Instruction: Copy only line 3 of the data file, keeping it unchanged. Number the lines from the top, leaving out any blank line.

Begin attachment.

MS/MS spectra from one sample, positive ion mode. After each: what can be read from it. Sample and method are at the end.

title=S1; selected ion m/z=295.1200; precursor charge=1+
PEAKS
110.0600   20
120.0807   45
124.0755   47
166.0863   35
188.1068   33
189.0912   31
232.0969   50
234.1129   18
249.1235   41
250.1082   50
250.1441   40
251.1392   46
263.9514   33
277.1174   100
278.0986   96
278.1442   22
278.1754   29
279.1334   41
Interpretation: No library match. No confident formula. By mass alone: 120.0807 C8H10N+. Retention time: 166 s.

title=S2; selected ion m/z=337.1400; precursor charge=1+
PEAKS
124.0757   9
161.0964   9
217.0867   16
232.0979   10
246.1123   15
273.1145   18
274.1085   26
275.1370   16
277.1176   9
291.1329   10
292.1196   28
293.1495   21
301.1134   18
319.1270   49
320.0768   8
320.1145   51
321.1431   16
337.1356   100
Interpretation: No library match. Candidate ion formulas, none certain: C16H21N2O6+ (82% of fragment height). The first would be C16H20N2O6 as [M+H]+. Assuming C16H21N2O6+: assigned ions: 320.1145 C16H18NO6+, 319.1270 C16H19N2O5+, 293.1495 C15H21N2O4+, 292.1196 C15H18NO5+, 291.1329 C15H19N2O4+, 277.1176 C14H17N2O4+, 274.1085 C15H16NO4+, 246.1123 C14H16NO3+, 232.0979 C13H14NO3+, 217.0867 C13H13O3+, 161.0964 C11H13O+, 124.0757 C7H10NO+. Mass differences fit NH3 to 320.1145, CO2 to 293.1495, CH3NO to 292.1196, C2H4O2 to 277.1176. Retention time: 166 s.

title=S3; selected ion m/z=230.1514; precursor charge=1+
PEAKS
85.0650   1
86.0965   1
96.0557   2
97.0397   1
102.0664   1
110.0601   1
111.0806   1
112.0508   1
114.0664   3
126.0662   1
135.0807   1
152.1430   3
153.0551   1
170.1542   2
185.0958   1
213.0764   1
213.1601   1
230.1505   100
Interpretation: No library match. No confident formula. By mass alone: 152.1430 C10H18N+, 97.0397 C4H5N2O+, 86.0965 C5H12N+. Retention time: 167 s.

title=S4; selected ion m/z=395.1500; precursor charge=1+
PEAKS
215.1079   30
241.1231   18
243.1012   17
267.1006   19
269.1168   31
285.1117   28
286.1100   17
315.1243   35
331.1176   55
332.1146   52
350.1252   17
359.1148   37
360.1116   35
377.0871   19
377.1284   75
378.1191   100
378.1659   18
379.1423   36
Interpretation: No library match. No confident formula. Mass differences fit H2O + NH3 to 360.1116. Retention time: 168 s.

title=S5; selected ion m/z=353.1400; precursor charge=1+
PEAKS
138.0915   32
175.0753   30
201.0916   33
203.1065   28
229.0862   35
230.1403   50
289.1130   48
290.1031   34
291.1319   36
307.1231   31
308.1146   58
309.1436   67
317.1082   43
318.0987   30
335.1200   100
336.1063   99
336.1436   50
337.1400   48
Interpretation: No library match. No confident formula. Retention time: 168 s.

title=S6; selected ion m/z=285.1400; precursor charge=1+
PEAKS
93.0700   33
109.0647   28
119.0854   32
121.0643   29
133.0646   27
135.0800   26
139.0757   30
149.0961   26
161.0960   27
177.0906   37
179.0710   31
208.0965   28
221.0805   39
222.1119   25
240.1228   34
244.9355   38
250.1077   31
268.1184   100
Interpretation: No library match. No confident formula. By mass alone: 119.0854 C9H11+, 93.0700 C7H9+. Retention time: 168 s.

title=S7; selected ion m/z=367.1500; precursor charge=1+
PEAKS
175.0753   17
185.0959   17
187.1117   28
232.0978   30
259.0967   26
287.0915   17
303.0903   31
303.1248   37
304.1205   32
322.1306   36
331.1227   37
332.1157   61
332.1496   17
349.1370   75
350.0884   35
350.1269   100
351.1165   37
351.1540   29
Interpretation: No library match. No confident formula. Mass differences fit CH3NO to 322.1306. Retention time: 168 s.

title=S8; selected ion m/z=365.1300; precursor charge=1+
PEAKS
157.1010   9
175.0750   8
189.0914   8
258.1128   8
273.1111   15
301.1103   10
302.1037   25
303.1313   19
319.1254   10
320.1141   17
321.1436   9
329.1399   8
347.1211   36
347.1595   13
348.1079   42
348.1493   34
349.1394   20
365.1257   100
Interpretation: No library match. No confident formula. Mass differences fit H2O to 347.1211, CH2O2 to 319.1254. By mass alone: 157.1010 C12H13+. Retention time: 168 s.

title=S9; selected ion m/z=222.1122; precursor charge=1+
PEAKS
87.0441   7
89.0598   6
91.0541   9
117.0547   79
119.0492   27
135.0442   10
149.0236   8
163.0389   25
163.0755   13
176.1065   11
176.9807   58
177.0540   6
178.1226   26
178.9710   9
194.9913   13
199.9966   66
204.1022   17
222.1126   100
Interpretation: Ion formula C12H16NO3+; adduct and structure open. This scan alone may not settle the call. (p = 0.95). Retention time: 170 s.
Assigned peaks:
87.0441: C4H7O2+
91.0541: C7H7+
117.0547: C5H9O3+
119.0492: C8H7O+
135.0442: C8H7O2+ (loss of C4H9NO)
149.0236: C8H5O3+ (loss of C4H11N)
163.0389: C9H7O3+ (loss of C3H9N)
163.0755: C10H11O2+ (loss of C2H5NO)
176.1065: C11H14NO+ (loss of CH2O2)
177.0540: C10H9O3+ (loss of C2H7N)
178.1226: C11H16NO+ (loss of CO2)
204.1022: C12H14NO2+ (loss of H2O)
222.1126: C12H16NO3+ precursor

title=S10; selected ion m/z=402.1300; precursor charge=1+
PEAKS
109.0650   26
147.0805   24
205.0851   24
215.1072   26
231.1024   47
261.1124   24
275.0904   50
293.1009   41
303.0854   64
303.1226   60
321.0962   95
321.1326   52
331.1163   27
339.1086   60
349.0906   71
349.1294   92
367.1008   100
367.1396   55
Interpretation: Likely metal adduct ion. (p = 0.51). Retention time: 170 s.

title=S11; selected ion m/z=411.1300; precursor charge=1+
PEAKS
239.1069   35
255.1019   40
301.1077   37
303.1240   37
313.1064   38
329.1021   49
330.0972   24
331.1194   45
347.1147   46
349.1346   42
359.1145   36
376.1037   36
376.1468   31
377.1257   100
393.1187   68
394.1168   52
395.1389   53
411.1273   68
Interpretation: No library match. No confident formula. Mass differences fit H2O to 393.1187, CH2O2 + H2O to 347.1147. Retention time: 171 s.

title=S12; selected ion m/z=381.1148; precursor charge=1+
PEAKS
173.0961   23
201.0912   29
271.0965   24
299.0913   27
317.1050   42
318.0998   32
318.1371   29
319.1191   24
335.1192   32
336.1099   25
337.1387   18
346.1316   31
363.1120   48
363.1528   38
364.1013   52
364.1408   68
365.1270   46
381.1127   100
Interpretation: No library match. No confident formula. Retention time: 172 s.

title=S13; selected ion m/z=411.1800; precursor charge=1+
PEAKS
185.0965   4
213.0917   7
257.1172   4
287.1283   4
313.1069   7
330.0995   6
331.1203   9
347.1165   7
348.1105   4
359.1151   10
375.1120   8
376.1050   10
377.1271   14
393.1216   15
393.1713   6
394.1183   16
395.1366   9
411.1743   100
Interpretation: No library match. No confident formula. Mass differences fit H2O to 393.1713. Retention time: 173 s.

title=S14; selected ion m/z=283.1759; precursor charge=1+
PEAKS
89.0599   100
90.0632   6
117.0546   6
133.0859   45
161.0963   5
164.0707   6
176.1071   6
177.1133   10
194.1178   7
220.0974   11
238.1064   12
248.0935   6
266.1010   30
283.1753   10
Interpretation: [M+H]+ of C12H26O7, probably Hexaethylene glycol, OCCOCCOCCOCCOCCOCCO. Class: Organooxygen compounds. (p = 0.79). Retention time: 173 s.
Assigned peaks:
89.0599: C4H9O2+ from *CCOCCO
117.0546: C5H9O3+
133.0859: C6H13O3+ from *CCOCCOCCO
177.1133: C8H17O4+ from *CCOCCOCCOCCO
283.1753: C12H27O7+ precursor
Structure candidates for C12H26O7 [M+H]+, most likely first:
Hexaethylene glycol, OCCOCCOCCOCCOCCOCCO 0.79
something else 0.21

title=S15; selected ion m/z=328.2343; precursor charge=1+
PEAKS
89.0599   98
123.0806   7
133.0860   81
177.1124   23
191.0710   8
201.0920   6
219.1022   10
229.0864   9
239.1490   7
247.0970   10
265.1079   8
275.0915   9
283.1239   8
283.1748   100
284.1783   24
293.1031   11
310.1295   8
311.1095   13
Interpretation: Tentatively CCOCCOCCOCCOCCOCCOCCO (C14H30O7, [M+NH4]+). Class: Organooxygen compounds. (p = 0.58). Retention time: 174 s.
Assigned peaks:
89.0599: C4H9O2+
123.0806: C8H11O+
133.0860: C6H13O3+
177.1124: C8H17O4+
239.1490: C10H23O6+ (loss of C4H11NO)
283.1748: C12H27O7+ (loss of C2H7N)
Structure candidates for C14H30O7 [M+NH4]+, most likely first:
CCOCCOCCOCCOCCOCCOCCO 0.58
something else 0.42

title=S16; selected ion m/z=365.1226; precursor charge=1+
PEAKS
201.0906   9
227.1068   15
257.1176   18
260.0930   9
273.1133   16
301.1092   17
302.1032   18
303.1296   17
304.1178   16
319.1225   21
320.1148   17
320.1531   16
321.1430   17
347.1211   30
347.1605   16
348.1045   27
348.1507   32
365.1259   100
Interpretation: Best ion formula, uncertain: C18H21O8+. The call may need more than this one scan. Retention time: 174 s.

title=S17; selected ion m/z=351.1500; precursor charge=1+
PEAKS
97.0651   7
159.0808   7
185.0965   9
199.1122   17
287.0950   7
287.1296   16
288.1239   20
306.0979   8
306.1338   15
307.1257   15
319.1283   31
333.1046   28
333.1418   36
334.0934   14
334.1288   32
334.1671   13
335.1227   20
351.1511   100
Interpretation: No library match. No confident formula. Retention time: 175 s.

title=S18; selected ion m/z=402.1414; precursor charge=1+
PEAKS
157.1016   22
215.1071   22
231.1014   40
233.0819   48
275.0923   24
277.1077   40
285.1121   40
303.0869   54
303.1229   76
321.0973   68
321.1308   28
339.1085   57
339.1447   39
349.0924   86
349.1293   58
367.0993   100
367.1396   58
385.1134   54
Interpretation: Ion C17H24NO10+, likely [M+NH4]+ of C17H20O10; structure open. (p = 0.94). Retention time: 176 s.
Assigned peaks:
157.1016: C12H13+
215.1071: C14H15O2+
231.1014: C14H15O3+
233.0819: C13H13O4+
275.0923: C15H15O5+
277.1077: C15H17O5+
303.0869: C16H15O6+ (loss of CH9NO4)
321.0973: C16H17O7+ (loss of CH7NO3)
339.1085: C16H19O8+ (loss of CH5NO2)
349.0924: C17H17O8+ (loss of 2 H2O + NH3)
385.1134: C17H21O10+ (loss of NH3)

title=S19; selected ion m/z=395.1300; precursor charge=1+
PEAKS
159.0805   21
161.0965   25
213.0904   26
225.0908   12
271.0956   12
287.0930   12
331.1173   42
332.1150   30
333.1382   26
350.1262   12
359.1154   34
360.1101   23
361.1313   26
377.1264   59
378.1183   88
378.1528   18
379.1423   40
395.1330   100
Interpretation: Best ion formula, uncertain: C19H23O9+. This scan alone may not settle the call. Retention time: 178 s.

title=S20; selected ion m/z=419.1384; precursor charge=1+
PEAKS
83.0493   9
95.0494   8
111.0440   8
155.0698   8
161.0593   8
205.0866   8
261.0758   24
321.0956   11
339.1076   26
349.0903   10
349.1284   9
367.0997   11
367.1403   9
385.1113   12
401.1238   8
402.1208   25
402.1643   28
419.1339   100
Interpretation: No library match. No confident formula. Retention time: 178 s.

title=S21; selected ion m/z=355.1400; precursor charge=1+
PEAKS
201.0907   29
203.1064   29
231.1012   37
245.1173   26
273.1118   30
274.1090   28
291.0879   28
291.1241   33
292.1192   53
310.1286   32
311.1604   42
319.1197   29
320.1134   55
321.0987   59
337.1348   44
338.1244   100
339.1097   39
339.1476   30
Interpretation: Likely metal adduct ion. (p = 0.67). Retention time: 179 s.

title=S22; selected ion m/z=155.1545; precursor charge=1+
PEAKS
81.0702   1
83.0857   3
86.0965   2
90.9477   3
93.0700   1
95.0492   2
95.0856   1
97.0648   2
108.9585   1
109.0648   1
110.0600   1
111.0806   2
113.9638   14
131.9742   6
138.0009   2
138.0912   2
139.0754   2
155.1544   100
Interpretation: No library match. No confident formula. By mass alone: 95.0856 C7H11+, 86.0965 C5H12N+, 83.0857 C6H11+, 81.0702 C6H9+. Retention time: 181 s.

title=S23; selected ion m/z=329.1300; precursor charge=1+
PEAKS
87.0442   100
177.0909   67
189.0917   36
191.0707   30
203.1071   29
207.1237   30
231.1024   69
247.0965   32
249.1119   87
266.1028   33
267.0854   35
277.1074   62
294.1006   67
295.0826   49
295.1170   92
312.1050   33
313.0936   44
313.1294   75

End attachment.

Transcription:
PEAKS